News Releases from Region 09
Nationally Recognized Student from Cupertino, Calif., Honored with President’s Environmental Youth Award
SAN FRANCISCO – Today, the U.S. Environmental Protection Agency announced that 14-year-old Sanjana V. Shah, of Cupertino, Calif., will receive the 2015 President’s Environmental Youth Award for inventing a network of flow sensors that analyzes real-time data and assesses flood risk in her community. The national award is presented each year to exceptional students who demonstrate creativity, innovation, and leadership to address difficult environmental challenges.
“Urban floods can have devastating consequences on human life, the environment, and the economy,” said Jared Blumenfeld, Regional Administrator for the Pacific Southwest. “EPA is proud to honor Sanjana’s extraordinary effort to engage in environmental action and better the lives of people in communities throughout the nation.”
“Sanjana’s flood sensor device takes advantage of cutting edge remote and real-time technology, while being feasible and cost-effective for local jurisdictions to employ,” said Debbie Frazier, Science, Math, and Computer Science Teacher for Monta Vista High School. “This project emerged out of a life experience for Sanjana’s family that could be prevented for others. It also has great applications for improving planning and maintenance of drainage systems during non-flooding seasons. Sanjana is a model for modern youth – it’s so valuable for young people to move beyond just using mobile tech, to developing it and using it in innovative ways.”
As a ninth-grader at Monta Vista High School, Sanjana was inspired to do an independent project addressing community flooding after being stranded with her family in a car on a flooded road. She started by conducting original research, developing a monitoring device, and implementing a pilot project in her own neighborhood. Sanjana used a network of wireless flow sensors in the city’s drainage system to collect and analyze rain and storm water flow data. She later calculated flood risk and demonstrated that community flooding can be prevented both by identifying and fixing the drainage pipe sizes and creating real-time alerts to proactively deploy crews to fix potential drainage openings that could have otherwise caused floods in different parts of the city.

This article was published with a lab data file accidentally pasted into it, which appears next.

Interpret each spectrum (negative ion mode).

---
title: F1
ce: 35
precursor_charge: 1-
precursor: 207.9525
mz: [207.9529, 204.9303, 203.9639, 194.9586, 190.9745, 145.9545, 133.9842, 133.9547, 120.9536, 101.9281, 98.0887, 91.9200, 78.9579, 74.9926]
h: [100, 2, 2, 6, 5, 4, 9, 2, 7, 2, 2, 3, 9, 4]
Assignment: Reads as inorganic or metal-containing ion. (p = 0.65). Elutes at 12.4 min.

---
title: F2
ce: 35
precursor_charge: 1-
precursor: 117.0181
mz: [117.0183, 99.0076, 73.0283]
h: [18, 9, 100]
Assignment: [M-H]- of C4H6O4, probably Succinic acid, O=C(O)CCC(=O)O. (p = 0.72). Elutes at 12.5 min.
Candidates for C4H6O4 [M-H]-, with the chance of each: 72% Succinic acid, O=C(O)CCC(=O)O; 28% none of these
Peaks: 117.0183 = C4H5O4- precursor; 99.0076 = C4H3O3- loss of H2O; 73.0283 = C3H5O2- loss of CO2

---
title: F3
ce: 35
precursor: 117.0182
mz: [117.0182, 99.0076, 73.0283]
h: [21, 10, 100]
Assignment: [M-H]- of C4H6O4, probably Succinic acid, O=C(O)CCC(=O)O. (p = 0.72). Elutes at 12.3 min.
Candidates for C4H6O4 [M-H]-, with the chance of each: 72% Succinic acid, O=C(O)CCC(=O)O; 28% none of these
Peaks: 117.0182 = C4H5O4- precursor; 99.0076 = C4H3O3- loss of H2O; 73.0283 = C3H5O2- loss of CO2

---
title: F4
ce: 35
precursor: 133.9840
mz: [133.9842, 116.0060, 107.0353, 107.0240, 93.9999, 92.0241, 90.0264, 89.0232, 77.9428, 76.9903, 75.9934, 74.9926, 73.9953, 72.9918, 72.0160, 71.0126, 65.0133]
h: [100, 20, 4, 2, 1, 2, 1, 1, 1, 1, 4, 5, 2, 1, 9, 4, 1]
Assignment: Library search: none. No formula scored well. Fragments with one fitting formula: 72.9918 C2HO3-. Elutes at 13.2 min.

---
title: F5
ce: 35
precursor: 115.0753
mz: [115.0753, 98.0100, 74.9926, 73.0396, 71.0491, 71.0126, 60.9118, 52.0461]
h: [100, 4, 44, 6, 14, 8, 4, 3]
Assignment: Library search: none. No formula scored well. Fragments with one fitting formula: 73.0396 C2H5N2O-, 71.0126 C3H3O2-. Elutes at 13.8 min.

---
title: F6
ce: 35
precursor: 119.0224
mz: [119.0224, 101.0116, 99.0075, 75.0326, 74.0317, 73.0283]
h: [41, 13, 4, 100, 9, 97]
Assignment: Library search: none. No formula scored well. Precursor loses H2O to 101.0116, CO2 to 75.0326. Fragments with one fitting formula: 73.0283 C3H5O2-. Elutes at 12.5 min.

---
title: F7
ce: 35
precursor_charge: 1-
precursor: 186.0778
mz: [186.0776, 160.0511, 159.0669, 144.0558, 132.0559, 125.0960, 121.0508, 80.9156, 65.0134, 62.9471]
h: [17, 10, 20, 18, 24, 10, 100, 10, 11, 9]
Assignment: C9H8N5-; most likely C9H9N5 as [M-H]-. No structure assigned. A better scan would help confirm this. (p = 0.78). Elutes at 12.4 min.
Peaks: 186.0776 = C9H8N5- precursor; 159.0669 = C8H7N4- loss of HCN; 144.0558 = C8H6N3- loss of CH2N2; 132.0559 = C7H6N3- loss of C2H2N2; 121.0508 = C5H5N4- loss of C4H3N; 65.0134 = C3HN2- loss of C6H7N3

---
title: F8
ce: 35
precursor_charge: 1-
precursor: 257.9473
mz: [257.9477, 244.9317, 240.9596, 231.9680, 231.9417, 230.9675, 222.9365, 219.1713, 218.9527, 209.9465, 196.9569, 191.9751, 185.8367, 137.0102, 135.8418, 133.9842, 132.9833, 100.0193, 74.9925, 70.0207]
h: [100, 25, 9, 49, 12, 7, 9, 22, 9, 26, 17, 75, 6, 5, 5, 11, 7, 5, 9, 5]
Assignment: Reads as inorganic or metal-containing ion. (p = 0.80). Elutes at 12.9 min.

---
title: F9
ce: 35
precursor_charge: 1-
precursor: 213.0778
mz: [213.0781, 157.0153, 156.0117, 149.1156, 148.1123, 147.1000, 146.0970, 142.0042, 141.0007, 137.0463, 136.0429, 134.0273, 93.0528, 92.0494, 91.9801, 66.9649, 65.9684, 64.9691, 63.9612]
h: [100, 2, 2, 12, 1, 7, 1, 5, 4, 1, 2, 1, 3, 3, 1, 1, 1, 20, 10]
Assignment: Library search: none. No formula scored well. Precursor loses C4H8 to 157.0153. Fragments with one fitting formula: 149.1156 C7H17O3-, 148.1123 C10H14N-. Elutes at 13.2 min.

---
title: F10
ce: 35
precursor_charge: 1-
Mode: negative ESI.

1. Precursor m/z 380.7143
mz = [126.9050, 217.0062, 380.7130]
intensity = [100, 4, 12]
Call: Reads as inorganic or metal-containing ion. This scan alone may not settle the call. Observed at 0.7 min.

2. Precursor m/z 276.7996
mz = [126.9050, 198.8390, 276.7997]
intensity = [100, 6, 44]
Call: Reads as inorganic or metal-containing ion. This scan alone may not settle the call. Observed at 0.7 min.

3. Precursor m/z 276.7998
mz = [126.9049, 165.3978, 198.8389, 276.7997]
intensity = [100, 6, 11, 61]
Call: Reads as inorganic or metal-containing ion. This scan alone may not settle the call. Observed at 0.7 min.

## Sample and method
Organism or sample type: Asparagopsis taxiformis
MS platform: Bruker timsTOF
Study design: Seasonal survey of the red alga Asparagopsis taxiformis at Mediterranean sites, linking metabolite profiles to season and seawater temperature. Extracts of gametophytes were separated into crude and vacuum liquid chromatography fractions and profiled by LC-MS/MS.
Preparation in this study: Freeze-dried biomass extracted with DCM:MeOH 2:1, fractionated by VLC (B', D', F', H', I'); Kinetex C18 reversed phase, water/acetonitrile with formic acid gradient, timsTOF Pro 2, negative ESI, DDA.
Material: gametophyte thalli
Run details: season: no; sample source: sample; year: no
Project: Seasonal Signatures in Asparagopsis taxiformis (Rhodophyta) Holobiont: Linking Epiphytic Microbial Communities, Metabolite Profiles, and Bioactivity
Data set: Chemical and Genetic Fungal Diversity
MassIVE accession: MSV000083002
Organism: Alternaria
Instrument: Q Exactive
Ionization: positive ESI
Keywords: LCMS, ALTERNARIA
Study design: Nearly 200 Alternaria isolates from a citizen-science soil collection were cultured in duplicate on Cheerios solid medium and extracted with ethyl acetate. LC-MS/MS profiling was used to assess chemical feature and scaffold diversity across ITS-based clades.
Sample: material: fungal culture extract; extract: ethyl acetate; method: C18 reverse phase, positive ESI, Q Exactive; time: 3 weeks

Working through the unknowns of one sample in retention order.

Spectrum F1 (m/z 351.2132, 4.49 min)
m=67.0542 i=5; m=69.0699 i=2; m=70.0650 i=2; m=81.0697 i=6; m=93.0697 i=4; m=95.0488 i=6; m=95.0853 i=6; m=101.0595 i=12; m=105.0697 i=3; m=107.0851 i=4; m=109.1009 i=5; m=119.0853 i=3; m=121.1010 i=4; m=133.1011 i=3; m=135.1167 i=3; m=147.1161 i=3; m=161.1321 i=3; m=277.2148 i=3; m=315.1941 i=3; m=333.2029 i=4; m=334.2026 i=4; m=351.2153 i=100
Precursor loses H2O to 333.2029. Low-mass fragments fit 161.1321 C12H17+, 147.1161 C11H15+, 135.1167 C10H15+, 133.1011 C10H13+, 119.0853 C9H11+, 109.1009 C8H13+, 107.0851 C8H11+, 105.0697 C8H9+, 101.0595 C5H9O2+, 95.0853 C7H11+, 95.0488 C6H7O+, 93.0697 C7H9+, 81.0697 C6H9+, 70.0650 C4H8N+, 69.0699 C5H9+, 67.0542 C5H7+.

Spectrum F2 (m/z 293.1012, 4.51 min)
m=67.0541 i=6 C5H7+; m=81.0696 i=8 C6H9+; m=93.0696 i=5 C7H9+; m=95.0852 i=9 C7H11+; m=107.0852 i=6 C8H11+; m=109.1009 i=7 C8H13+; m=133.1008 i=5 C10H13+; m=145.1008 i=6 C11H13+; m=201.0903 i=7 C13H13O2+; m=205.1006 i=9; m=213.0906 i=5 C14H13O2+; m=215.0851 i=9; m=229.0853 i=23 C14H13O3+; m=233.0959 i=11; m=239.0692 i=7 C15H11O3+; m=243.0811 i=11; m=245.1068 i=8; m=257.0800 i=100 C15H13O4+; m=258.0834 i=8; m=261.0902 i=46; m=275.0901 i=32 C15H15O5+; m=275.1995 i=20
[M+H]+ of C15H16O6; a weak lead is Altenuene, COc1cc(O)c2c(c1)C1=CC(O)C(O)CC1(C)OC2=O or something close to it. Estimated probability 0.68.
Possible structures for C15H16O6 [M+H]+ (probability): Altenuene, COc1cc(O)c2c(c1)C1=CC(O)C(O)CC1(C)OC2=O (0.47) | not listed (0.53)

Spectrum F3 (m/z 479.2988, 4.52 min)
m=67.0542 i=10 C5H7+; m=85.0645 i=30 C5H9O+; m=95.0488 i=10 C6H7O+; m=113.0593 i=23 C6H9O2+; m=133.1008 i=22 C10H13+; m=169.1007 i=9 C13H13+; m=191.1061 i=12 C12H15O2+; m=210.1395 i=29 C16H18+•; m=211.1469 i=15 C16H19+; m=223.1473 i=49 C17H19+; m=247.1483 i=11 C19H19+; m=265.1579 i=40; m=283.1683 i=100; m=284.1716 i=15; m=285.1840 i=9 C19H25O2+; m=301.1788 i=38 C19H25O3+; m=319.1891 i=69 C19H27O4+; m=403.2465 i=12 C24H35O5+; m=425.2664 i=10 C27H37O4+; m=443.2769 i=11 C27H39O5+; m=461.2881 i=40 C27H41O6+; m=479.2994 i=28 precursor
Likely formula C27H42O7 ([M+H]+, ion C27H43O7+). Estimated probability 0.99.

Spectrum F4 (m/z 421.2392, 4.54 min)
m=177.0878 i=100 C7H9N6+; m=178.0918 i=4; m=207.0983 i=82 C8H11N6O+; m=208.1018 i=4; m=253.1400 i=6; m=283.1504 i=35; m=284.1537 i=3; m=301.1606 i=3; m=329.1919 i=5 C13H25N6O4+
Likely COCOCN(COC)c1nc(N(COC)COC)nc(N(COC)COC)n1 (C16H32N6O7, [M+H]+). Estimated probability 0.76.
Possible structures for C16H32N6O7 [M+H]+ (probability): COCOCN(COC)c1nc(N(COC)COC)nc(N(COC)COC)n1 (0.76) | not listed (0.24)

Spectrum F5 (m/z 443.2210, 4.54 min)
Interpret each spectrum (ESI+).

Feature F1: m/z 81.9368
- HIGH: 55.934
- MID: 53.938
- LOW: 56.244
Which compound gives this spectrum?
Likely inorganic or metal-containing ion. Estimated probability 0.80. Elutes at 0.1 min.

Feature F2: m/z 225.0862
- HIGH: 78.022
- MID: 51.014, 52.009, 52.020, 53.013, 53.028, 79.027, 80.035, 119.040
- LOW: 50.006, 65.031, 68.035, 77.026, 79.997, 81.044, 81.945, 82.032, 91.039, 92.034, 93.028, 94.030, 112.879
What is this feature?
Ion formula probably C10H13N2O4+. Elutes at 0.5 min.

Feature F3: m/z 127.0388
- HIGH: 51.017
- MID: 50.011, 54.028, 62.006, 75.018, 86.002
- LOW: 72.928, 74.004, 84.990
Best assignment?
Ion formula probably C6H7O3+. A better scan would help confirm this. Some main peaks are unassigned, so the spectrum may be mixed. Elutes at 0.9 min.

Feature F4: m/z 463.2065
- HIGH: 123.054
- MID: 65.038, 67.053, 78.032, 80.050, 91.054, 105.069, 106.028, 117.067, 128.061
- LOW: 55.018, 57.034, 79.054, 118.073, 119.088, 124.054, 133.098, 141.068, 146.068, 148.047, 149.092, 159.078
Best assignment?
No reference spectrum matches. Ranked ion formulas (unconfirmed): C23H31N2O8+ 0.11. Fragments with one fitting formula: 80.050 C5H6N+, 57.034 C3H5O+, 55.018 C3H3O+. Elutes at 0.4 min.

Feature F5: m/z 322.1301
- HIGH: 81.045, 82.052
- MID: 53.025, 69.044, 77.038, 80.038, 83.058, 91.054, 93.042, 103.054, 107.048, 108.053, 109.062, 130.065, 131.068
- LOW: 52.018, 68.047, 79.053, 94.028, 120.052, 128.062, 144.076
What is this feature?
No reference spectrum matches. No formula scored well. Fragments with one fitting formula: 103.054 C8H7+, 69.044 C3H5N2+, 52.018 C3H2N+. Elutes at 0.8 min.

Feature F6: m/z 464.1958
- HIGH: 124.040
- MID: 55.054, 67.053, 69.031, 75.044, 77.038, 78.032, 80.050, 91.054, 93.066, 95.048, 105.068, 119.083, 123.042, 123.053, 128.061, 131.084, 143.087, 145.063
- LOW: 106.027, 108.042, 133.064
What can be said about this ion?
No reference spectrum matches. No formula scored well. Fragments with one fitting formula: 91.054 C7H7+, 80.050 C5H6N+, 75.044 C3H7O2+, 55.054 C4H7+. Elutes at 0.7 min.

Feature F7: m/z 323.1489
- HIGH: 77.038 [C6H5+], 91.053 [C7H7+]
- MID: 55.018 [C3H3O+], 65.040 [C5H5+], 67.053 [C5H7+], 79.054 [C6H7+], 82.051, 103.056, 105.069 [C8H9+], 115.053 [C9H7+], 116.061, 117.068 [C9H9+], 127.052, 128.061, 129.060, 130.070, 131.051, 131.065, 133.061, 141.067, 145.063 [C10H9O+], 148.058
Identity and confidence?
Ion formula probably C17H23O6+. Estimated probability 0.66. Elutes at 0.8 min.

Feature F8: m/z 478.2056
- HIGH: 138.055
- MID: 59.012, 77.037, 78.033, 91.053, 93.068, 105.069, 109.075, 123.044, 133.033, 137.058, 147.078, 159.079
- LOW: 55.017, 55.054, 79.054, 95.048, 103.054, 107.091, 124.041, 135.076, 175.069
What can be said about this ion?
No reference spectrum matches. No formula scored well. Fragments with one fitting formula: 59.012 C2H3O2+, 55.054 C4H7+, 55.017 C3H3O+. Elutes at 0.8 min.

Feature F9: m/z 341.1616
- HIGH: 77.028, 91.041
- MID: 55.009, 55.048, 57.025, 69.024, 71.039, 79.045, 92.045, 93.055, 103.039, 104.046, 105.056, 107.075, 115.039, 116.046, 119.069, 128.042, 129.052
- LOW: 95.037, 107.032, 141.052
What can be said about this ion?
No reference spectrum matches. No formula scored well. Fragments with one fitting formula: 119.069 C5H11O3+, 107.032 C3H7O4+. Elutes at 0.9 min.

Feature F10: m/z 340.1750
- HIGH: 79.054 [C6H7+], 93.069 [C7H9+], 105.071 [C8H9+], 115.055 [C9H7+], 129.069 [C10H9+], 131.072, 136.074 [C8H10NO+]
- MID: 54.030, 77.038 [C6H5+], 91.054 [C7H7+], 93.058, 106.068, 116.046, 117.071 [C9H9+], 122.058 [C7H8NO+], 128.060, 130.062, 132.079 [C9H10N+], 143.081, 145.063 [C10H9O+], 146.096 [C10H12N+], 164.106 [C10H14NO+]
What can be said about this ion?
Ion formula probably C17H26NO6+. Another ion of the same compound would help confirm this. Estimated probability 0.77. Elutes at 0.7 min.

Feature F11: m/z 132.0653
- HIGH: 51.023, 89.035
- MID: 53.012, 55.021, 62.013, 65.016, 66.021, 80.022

Sanjana has successfully installed a network of these sensors in her local community, which alert the nearby homes if water levels build up. Sanjana has received national recognition for her work, including being selected as a finalist in the Young Scientist Challenge and the Bluetooth Breakthrough Awards, and a second place winner in the 2015 Cisco IoT World Forum Young Women’s Innovation Grand Challenge.
Established in 1971, the President’s Environmental Youth Award promotes awareness of our nation’s natural resources and encourages positive community involvement. Focused on environmental stewardship, student projects from each of EPA’s ten regions are selected for national recognition. Projects are developed by young individuals, K-12 school classes, and youth organizations.
For details on the new PEYA winners, visit: https://www.epa.gov/education/presidents-environmental-youth-award-peya-winners